LOS ANGELES — First there was the Phantom Planet. Then came Rooney. But the newest pop phenomenon to emerge from the city’s tony West Side schools is the Like, a three-girl band formed by singer-songwriter-guitarist Z (a.k.a. Elizabeth) Berg, drummer Tennessee Thomas and bassist Charlotte Froom.

While every high school rocker dreams of making the big time, this precocious trio has distinct advantages — their professional rocker dads, ARTISTdirect Records A&R exec Tony Berg, who signed Beck while at Geffen Records, drummer Pete Thomas, who has played with Elvis Costello since 1978, and record producer Mitchell Froom, who is married to Suzanne Vega. When the trio, all recently freed from final exams and homework, gathers around Berg’s Brentwood pool, pulling T-shirts and cut-offs over their bathing suits for a meeting with the band manager, Berg says her father didn’t teach her anything about the business. Froom, the wisecracker of the group, says her dad told her, “‘Don’t get f****d over’ and ‘Make sure to eat dinner.’”

This story first appeared in the June 16, 2003 issue of WWD. Subscribe Today.

But actually, it was their fathers who brought the band together.

“Our dads ran into each other at a barbecue and started bragging about their daughters,” says Froom, who will be a senior next year at Santa Monica High.

“It’s like our dads set us up on a blind date,” says Thomas, 18 and newly graduated from Marymount High School.

Though Thomas and Froom had tried to start a band before, after a few e-mails to Berg, it all clicked.

“I was freaked out at the time because their screen names were BritPopBaby and PinkLAPrincess,” says Berg, who’s in a punchy mood after having taken her last final at Crossroads, where she’ll be a senior next year. “But then they came over and Tennessee had great hair and I was like, ‘Dude, this is gonna work.’”

The group’s instruments were set up in the recording studio behind Berg’s pool where they’ve remained. “I was sitting in my room alone for two years writing angsty songs on my acoustic guitar like a creepy little girl and these sweet young women just fell in my lap,” she concludes.

The Like played to their first audience about a year ago when they hopped on stage at a Phantom Planet show, and their Blondie/The Strokes sound has charmed young — and not so young — fans ever since. This summer promises a gig at the Troubadour June 22 opening for She Said Yeah and a show with Phantom Planet on June 30, though the group hopes to travel to New York, Boston and Philadelphia, too.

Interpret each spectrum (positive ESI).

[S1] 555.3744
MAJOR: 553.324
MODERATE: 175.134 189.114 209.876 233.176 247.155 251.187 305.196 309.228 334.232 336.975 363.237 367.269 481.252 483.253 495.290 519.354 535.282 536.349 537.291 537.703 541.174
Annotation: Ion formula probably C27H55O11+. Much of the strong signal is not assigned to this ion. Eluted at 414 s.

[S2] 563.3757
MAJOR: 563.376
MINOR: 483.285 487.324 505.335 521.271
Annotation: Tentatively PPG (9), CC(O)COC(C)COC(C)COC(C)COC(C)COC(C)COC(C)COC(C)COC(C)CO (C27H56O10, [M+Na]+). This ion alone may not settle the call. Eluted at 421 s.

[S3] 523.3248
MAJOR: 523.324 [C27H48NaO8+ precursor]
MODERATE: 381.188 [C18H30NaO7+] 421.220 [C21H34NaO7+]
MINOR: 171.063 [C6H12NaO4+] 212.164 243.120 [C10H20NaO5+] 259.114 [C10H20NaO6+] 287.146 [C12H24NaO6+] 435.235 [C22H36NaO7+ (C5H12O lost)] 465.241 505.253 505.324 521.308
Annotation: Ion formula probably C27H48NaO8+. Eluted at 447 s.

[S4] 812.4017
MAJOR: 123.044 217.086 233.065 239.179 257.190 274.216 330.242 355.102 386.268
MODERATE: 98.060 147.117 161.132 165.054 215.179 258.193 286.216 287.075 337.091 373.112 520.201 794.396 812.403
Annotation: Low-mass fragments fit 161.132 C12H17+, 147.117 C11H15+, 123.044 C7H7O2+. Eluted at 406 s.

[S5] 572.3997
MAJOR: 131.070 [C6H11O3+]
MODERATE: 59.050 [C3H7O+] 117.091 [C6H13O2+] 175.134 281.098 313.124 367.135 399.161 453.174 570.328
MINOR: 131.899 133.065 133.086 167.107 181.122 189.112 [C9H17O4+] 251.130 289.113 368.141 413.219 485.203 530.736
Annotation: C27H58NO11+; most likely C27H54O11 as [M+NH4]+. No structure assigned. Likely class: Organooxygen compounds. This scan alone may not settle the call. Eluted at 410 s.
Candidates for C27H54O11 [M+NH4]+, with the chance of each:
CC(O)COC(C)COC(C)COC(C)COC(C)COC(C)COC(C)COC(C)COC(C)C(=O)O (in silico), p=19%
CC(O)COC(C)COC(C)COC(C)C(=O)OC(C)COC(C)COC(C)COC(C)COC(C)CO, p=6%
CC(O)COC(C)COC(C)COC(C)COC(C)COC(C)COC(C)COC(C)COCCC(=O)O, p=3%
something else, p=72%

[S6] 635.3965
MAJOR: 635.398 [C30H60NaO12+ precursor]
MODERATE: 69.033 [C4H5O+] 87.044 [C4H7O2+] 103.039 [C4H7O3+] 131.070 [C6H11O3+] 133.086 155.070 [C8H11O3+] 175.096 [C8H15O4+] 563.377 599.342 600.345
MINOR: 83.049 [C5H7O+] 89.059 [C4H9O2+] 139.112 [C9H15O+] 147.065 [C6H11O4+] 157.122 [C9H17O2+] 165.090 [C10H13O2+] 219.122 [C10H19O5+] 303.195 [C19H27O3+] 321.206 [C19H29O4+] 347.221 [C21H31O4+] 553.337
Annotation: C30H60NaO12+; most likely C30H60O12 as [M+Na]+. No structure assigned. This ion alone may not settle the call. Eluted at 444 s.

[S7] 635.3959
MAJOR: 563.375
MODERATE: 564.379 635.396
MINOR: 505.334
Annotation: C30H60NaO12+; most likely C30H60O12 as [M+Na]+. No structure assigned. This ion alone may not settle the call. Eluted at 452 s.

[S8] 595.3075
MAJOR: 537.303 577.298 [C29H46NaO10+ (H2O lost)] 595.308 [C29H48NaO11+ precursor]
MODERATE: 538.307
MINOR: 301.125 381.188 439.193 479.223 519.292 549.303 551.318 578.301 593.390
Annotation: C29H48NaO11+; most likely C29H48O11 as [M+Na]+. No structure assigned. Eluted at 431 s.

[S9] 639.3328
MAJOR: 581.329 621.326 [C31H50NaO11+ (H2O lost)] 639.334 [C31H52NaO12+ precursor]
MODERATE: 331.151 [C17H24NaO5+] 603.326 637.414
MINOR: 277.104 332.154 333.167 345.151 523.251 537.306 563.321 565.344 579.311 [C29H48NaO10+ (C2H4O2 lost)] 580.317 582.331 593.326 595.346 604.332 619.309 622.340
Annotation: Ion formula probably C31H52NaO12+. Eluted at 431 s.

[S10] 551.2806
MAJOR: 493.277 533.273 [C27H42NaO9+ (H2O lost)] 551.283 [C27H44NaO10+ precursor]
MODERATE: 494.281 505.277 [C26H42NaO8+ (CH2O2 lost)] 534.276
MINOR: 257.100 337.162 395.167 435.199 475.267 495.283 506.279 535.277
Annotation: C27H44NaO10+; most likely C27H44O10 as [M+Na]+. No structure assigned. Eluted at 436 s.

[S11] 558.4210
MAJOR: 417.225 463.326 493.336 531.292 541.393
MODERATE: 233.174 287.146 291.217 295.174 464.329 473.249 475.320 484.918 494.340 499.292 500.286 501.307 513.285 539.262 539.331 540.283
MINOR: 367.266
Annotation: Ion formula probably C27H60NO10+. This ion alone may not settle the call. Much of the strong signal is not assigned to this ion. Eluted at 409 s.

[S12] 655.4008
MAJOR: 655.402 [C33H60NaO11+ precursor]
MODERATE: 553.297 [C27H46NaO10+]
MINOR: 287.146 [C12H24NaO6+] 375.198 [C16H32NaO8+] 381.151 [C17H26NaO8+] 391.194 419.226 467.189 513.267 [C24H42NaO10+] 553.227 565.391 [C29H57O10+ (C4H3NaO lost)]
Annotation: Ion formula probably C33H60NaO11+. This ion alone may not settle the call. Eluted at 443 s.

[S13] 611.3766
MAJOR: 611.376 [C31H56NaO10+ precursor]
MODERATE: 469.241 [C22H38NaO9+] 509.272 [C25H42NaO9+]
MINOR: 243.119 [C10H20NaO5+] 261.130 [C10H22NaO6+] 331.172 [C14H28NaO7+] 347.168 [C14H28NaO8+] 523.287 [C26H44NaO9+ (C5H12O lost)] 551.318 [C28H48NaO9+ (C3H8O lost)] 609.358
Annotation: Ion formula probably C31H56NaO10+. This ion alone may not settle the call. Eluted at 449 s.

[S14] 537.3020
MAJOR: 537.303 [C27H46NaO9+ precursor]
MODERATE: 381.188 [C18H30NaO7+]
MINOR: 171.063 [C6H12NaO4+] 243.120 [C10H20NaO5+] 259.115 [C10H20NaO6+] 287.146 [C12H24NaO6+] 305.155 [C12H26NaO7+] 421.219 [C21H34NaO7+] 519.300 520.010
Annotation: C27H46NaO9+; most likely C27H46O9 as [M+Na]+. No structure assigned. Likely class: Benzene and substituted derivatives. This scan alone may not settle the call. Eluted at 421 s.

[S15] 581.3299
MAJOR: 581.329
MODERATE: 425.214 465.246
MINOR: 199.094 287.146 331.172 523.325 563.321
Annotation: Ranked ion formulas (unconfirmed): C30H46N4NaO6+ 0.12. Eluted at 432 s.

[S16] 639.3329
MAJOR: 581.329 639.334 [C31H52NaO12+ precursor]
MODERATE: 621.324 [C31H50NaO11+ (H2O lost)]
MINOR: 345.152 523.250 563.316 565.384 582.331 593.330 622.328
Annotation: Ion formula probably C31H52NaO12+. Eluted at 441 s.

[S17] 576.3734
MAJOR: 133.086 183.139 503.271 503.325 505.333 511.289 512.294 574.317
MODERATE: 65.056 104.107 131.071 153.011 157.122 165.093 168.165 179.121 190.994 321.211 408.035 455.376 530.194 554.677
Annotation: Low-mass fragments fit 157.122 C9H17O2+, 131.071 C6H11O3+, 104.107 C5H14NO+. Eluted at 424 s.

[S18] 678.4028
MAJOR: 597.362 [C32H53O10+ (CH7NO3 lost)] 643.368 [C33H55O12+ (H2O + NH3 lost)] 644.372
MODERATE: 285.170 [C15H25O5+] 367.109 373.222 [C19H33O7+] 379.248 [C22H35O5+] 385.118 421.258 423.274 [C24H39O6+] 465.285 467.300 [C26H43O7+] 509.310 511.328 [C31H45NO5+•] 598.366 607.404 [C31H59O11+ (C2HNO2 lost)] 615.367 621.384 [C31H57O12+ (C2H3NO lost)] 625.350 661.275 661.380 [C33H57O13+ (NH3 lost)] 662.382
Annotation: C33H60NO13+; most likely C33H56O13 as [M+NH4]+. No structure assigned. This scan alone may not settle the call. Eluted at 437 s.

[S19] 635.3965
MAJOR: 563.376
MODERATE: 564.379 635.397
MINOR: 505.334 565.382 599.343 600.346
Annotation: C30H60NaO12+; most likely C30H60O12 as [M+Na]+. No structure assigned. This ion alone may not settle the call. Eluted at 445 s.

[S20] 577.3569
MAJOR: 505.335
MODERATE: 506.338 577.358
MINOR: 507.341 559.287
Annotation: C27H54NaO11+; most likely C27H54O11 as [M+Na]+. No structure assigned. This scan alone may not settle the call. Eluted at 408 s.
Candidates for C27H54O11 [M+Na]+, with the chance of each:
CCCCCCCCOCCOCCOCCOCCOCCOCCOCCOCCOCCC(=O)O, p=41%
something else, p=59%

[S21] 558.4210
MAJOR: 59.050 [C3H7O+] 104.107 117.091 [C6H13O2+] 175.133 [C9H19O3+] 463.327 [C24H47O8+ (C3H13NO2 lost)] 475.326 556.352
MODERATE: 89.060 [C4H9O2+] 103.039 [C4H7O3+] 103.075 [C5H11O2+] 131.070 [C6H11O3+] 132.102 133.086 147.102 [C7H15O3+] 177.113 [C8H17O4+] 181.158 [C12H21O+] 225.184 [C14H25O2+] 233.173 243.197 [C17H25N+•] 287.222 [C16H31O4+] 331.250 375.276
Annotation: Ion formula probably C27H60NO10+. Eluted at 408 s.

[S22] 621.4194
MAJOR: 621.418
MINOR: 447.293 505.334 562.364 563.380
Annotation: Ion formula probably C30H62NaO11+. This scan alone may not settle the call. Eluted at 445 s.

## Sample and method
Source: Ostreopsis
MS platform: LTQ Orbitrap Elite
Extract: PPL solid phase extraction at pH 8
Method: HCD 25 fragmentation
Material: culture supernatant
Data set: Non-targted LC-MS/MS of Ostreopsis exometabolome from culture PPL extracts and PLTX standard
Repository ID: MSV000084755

At a recent benefit for the Huckleberry Fund, fans like Ben Stiller, Anne Heche and Bangles singer Susanna Hoffs rock out front and center. “Really, these girls are great,” Hoffs says, laughing. “I’d love to work with them.”

The music they’ve grown up with — the Beatles, the Rolling Stones, Beach Boys, Pink Floyd and Velvet Underground — informs their music as much as that of newer bands like Rilo Kiley and ARE Weapons.

But the Like also really, really likes fashion. For the benefit gig, Berg channels Debbie Harry in her mom’s vintage high-waisted shorts and a vintage Gucci blazer, then styles Froom as Edie Sedgwick and Thomas as a “fab Sixties girl.”

“Getting dressed for our shows is my favorite activity,” Berg says. “I spend hours trying to give each show a theme.”

“I’m usually the Marianne Faithfull type,” says Thomas, who spent her birthday money on a Marc Jacobs coat. Froom is partial to Salvation Army finds and, as a former dancer, ballerina chic.

Of course, they’ve already got their first music video all planned out. “We’ll wear schoolgirl skirts and get hosed down and then all make out!” Berg jokes.

But joking aside, the girls say Peter Getty has been working on getting them a record deal, though they’d like to wait until September to sign. Their single, “(So I’ll Sit Here) Waiting” comes out on the soundtrack of “Thirteen” this fall. Once they’ve all graduated, however, they’ll aim high. “Everyone will take a year off between high school and college, so we’ll see where we go,” says Froom.

For her part, Berg is confident she won’t need a bachelor’s degree. “College,” she sighs, “is so not for me.”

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